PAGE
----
Wednesday, November 19, 2008

Whoever coined the phrase "warp speed" apparently didn't have cats

So. I warped the loom. Again. After the unfortunate incident with the red warp yarn that we dyed, I picked up five balls of lovely, red, strong DK-weight alpaca.*

I warped this up the weekend before last onto a 10 dpi heddle and wove a few inches, only to realize that the loom was assembled wrong. This bugged me something fierce, so I took the warp off, fixed the loom, re-tied it and wove about five inches that Sunday night.

Monday I looked at the resulting fabric with a critical eye. The fabric was coming out a little too airy, and was not going to be as weft-faced as we want it. Since the weft yarn is our group's cochineal hand-dyed handspun from raw fleece, we want it to be prominent.

So, I took the whole warp off last Tuesday, and Wednesday night I re-warped it onto an 8 dpi heddle. I was all set to have DH help me wind it onto the loom that night, but that was not to be:

The union stages a sit-in.

Negotiations commence: Whose need is greater?

Negotiations are concluded for the evening.

In the interest of not interrupting an obviously necessary nap time, we wound it on early the next morning, before he left for work (DH is a very good assistant warp-winder-oner, no matter how much he doth protest), and I tied it up Thursday afternoon. I spent much of last Saturday sitting behind a table collecting entrance fees from people for an SCA event.

A knitted SCA combined Arts & Sciences badge. Made quickly a couple weeks ago at the request of the event head cook, to her specifications, to be used as part of a serving presentation during the feast.

During the afternoon dead time at the event, after everyone who was coming had shown up but before we could officially close down the gate, I got in some good weaving time, and had help from at least three others. In the spirit of a truly group project, I'd like anyone who wants to weave a few rows to get a chance, so I taught a few new weavers as well, and Sunday I did some more at home.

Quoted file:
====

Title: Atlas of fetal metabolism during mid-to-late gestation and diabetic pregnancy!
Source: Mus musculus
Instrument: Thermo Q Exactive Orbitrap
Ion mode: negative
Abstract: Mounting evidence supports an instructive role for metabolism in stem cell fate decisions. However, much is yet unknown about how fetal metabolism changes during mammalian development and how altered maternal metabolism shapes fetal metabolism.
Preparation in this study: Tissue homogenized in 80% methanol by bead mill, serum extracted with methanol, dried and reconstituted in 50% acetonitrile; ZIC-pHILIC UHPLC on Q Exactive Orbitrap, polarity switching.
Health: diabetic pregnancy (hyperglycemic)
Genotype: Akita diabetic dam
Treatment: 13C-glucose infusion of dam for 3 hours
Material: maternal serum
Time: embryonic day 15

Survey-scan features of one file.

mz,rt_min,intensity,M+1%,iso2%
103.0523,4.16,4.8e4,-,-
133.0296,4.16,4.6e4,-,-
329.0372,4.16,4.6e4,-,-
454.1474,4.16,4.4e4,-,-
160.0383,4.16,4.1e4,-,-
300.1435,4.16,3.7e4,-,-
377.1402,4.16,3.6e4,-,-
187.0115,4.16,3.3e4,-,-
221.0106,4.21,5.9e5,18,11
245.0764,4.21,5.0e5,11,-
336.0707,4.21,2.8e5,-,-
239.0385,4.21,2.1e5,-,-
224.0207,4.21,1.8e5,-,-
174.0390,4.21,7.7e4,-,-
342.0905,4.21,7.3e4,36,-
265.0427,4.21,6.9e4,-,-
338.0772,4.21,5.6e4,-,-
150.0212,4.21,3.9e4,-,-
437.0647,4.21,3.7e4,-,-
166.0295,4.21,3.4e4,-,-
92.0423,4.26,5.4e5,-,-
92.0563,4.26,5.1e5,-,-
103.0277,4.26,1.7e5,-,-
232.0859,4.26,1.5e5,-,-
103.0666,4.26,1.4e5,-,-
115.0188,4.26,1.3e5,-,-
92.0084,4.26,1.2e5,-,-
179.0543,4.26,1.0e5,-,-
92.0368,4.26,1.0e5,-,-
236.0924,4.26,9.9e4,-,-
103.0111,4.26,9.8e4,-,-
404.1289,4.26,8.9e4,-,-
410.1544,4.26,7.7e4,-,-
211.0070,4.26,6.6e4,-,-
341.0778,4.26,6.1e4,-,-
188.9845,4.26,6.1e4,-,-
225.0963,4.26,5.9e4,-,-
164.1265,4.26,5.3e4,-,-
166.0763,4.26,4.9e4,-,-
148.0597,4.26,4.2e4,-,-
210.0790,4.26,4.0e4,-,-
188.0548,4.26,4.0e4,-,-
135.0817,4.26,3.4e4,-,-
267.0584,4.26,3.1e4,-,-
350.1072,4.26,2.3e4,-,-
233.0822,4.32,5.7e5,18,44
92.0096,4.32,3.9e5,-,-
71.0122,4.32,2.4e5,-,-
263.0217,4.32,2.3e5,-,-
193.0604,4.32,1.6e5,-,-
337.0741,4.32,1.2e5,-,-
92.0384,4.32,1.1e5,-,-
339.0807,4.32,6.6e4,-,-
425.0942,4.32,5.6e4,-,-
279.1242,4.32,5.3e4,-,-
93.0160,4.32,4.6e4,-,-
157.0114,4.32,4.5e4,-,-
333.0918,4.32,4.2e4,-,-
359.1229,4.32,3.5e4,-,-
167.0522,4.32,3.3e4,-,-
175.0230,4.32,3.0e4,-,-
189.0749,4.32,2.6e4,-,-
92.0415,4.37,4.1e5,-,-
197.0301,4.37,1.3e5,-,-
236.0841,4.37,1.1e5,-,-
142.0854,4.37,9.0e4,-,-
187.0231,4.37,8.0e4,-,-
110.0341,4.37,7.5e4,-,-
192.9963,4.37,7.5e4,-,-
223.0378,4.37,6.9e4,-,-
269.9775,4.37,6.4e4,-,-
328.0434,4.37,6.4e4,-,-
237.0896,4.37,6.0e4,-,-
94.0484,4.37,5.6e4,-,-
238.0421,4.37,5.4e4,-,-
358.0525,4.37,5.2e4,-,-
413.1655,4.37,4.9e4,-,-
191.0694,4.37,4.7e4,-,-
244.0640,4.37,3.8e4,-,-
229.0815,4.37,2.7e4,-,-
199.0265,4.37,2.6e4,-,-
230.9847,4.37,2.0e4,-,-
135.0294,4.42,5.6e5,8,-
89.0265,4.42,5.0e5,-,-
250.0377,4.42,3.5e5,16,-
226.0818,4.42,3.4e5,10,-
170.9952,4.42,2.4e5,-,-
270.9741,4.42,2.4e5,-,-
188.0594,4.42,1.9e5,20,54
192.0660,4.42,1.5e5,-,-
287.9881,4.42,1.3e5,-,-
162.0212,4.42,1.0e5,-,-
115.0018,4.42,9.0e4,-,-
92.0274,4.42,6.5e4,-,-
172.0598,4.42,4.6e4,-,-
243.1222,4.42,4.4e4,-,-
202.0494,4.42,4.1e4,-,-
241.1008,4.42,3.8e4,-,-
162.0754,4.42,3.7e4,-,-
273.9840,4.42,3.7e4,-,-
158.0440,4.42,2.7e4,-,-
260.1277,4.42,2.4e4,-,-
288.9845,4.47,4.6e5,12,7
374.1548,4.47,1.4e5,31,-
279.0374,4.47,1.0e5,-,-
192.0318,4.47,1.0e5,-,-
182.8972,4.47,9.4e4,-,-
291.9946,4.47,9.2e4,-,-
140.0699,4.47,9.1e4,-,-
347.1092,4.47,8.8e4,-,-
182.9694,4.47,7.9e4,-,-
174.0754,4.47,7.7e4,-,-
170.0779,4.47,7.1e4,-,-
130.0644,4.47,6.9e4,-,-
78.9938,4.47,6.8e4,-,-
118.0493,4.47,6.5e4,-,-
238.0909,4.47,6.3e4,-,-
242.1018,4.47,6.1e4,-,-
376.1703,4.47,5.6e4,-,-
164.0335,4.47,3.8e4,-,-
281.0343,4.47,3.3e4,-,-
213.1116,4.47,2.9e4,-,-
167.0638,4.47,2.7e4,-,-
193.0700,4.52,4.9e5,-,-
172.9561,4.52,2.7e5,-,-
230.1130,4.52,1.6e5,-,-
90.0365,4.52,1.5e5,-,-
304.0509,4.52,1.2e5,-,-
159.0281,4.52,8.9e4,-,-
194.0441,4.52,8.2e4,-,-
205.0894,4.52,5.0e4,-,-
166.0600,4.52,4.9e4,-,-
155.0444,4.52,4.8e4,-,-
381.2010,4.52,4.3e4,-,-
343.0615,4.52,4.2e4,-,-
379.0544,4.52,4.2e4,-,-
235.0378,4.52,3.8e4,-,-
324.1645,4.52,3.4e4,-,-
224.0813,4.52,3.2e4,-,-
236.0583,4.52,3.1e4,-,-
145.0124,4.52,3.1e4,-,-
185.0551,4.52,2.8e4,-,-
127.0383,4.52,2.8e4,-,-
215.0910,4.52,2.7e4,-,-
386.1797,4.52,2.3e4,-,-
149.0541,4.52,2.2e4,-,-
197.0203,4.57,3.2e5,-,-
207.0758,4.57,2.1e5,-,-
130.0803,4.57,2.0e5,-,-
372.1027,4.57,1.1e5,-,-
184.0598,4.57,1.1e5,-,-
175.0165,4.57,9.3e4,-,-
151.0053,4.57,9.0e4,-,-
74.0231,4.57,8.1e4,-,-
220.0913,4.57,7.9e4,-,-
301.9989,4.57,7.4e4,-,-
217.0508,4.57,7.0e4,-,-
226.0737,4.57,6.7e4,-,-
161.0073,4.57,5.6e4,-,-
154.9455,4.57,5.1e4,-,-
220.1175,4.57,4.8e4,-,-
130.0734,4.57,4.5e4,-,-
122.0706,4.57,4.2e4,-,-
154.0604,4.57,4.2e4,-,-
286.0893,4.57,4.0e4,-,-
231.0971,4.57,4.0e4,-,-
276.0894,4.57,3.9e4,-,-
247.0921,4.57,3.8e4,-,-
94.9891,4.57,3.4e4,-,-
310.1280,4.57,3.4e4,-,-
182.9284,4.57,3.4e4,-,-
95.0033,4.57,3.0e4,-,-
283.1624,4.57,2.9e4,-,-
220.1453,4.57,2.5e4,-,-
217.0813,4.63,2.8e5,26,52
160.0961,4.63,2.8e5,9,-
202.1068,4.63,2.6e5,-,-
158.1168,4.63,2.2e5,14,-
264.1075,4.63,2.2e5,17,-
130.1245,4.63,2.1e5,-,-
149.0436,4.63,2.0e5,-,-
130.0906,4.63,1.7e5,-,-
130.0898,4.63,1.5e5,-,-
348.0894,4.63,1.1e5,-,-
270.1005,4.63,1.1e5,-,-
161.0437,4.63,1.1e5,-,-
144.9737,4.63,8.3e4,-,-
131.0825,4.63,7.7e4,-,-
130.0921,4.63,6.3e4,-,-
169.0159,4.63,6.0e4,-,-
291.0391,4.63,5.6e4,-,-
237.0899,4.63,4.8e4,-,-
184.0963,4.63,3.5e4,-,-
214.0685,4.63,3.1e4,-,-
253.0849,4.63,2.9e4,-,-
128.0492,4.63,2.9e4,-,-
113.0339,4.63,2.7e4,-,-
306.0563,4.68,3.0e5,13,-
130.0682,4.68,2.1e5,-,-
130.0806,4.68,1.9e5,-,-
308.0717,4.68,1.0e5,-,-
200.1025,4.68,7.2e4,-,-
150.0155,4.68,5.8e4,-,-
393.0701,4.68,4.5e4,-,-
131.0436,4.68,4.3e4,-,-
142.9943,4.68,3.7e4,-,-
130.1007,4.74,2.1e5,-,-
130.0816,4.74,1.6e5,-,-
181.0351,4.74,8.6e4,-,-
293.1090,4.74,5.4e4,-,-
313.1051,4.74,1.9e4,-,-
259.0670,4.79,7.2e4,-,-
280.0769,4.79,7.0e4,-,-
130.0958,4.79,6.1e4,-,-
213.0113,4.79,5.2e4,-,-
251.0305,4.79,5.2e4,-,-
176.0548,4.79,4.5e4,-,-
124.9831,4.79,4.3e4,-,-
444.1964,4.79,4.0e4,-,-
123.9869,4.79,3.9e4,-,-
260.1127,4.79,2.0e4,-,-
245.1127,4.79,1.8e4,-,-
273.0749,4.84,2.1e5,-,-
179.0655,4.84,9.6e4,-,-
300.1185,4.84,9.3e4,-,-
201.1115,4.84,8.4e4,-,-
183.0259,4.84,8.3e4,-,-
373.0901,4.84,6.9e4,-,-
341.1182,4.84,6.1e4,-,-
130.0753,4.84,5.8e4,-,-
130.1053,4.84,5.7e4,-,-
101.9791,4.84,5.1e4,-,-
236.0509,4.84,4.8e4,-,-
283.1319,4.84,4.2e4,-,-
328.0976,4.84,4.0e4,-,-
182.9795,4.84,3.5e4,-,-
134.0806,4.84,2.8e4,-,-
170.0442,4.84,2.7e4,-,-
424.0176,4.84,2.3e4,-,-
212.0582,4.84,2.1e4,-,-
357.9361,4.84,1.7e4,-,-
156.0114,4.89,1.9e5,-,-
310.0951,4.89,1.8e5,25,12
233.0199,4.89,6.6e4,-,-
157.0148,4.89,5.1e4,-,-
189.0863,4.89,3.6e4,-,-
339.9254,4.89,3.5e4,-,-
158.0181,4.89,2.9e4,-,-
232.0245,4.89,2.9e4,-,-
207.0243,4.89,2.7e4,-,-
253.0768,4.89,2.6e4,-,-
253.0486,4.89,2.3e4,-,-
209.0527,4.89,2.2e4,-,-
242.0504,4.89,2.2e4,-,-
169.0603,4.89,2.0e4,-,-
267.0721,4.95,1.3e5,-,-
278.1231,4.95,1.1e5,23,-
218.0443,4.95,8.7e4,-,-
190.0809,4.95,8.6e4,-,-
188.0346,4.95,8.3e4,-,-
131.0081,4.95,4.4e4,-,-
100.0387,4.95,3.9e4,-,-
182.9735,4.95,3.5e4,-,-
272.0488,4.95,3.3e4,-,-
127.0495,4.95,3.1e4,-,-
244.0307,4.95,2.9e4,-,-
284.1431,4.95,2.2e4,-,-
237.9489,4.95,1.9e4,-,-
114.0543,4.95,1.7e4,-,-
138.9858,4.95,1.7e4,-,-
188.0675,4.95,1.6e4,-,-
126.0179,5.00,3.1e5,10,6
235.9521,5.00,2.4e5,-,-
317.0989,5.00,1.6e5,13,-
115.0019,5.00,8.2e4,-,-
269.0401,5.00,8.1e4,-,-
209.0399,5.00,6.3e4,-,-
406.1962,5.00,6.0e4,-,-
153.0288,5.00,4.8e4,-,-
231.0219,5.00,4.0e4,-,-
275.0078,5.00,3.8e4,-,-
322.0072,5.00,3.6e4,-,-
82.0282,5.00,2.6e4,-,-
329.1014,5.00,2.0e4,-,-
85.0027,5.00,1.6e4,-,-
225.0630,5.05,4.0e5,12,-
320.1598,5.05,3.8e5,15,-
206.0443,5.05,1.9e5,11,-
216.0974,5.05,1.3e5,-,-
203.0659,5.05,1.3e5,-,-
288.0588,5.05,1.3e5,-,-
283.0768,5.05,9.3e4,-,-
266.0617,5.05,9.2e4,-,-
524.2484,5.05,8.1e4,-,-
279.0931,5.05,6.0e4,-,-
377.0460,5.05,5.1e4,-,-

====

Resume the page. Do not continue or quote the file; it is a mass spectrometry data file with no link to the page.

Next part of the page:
Who's happy? That would be me.

It's coming out beautifully. The natural variegation of our handspun wool shows well, and the little bit of warp that shows adds just enough red to brighten it up.


From the first 79 foot skein of weft yarn, we have well over a foot of fabric, 18.5" wide. We're getting 9.5 rows of weft to the inch. We need a little over six feet of fabric - two 3-foot pieces - and then it goes off to others for embroidery and finishing.

And as I finally finish this post and check the date, I realize that it is officially our 14th wedding anniversary. Happy anniversary, love.

* Which begs the question, from a historical re-enactment standpoint, can alpaca yarn be considered within the SCA period we're aiming for, i.e. loosely pre-1600 (1650-at-the-latest) Europe? The answer is, maybe. Alpacas are a South American animal, domesticated there for thousands of years. The Spanish were slaughtering conquering the Incas in the 1500s, meaning they would certainly have had access to alpaca. But did the European conquerers actually use alpaca? Um, probably not. Rather, the Spanish brought in their own herd animals, and it's possible that nearly 90% of alpacas were wiped out during the Conquest, the rest being saved by the natives who took them up into the inhospitable higher altitudes. All modern alpacas come from these surviving herds. Alpaca wool was not really used in Europe until the 19th century. (Note: please don't use me or these random web pages as a reliable scholarly source!)**

** All of which begs the further question - Do I care?***

*** Which brings us to the answer: Nope. I have warp yarn of the right weight and colour that will not break on me. It is not synthetic, and is in fact from an animal that was domesticated well before 1600 and known by Europeans at that time, even if they were too dense to bother using alpaca for fibre. Blows raspberry in the general direction of any authenticity police.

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